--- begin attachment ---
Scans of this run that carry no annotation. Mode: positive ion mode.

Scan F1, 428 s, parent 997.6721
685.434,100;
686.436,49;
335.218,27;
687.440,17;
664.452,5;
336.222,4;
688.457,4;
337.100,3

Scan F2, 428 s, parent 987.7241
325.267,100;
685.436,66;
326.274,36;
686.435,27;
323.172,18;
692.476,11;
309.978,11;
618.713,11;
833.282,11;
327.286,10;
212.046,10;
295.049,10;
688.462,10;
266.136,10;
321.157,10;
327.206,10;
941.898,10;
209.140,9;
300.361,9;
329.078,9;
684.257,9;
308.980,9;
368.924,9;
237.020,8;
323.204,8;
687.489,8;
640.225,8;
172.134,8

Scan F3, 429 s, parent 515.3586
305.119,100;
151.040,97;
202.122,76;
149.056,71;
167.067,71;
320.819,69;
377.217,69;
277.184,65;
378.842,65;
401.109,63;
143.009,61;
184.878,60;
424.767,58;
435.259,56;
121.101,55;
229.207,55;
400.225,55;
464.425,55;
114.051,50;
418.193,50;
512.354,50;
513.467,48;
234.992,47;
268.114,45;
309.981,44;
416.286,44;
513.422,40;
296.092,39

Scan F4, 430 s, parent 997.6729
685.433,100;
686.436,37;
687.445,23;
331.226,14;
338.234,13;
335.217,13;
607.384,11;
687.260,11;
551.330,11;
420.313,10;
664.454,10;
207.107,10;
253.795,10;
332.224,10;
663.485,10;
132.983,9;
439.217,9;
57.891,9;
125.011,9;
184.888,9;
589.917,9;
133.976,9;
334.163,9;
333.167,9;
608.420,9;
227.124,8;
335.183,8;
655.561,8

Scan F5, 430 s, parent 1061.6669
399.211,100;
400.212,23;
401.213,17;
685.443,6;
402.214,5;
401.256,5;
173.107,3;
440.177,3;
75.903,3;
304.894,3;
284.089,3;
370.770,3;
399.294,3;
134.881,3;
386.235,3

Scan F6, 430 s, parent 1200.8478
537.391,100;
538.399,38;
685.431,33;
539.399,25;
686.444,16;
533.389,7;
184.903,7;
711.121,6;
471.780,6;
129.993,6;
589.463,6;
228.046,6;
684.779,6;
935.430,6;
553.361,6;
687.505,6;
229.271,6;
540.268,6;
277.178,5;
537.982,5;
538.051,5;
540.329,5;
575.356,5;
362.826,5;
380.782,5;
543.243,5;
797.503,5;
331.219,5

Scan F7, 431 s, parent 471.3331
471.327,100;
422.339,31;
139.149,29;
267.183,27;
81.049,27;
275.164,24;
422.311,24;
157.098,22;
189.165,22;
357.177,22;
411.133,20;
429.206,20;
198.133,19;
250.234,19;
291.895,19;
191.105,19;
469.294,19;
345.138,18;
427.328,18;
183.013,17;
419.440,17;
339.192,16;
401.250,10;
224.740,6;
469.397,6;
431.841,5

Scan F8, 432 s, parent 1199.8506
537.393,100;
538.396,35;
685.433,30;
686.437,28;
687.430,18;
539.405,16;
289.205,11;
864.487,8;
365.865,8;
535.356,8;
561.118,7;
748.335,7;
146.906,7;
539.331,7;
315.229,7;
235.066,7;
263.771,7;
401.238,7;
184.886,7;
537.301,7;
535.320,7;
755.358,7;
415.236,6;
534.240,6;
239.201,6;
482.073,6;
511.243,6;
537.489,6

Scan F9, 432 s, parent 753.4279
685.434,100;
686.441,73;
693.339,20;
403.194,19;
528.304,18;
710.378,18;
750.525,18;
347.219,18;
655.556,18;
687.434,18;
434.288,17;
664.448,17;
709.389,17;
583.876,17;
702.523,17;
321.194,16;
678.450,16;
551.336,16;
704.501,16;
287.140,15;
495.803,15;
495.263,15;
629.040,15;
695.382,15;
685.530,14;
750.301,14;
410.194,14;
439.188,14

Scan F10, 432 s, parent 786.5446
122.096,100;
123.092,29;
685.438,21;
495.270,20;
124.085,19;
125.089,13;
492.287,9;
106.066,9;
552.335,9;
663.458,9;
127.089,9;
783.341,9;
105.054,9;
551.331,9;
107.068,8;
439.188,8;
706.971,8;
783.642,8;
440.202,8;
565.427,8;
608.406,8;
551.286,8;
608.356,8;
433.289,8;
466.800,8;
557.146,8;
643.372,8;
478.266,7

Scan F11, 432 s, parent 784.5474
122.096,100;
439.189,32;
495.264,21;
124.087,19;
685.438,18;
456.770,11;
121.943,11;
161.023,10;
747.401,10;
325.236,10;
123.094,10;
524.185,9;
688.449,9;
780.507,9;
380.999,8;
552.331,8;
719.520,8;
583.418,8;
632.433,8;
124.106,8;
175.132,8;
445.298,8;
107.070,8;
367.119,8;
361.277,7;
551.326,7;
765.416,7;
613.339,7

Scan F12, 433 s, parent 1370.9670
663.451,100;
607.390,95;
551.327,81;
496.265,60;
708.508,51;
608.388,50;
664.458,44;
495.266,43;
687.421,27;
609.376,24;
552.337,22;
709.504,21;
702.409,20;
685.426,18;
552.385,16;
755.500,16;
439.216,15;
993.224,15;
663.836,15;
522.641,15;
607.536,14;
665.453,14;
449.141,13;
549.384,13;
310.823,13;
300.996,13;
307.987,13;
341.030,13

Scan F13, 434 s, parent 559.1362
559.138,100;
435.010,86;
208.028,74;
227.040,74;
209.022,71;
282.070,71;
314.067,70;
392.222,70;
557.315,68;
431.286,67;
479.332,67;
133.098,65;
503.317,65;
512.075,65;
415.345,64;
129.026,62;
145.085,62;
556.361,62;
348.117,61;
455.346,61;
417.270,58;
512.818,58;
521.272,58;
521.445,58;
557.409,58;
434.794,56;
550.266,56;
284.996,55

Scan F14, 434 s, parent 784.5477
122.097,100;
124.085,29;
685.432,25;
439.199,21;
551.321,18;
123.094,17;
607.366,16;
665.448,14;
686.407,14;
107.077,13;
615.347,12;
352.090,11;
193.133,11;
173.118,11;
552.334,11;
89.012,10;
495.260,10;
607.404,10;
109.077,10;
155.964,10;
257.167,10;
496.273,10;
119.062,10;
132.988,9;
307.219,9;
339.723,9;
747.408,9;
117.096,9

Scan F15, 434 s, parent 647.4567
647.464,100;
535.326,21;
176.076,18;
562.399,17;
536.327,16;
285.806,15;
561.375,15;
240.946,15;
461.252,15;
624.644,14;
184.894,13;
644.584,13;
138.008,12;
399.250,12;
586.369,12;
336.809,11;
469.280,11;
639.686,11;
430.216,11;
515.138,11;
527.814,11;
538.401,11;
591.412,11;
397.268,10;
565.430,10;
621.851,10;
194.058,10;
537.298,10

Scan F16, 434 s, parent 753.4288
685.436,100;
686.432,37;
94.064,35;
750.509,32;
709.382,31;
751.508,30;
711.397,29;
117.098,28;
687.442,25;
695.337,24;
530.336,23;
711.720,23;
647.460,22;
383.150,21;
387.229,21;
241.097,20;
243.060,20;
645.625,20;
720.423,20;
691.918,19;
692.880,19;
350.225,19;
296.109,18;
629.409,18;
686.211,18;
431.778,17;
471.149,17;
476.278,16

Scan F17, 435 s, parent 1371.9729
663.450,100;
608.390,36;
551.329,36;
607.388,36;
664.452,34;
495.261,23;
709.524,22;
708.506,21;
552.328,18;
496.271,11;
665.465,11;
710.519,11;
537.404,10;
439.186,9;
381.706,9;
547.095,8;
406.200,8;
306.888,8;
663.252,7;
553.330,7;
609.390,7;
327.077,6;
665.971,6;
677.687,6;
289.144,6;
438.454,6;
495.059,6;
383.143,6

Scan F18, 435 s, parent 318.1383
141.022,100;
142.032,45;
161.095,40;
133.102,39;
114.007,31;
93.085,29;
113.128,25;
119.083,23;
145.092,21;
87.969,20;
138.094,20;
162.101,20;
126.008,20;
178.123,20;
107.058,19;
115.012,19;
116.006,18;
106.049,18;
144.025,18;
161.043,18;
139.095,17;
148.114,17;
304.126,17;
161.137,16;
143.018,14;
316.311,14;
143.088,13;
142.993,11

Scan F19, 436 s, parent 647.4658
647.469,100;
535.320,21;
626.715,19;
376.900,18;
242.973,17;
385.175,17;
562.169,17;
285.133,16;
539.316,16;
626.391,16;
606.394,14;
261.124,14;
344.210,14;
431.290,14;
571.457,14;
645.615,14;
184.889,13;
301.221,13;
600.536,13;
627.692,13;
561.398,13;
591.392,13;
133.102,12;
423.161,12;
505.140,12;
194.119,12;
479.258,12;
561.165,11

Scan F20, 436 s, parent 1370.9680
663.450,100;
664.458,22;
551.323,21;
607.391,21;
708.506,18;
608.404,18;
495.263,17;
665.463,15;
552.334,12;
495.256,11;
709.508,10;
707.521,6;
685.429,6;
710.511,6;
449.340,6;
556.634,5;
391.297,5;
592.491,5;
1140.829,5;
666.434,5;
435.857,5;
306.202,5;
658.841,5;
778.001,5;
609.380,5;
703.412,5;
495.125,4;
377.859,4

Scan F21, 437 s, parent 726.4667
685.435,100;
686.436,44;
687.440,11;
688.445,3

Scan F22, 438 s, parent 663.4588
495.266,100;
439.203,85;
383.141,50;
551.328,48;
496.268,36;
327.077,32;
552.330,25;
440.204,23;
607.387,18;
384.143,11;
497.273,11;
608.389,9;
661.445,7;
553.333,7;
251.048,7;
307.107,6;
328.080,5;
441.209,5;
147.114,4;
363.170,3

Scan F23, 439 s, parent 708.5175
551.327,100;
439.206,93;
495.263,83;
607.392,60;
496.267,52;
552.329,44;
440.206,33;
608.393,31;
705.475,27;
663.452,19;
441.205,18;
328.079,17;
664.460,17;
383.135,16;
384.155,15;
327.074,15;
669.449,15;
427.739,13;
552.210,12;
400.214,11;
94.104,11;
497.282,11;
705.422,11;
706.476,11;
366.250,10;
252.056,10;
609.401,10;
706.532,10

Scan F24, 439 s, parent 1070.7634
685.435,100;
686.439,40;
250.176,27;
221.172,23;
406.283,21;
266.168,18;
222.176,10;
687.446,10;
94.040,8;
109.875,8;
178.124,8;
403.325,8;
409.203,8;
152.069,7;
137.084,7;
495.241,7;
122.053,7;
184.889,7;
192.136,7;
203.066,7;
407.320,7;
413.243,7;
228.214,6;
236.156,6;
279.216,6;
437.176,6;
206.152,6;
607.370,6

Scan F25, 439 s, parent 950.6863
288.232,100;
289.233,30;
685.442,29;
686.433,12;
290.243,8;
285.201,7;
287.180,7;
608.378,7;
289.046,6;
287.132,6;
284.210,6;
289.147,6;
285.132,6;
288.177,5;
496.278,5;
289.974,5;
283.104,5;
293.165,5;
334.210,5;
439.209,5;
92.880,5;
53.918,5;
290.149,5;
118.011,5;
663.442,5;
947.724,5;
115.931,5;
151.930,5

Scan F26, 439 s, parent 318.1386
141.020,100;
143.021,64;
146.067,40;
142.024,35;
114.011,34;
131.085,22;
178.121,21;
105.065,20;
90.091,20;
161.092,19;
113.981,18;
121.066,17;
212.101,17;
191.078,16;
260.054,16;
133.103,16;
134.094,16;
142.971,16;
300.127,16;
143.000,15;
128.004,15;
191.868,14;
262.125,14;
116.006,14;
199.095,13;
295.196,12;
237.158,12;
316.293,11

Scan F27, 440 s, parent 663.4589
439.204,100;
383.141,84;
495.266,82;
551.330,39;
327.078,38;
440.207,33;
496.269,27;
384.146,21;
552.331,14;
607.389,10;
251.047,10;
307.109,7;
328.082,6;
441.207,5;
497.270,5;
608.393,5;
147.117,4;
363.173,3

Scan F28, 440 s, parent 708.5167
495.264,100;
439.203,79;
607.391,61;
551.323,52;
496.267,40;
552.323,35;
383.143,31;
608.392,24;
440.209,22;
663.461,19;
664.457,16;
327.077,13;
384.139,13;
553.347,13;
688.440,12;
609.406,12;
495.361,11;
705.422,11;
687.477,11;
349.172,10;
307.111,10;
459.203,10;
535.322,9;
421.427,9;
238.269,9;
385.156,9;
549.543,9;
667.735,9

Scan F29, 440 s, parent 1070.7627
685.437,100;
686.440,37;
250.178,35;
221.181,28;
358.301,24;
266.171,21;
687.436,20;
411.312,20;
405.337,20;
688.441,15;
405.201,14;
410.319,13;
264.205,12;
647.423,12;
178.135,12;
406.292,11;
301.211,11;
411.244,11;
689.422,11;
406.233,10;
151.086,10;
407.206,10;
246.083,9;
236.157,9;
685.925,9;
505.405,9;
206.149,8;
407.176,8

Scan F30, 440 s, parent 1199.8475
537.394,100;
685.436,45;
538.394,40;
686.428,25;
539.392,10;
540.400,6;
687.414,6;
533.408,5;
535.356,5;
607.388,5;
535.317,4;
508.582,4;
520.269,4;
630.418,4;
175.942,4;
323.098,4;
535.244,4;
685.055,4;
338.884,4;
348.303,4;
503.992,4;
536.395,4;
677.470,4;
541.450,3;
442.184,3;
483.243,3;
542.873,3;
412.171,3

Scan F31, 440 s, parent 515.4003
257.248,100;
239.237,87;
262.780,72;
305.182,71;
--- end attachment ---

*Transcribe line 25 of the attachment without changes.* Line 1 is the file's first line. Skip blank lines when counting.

266.136,10;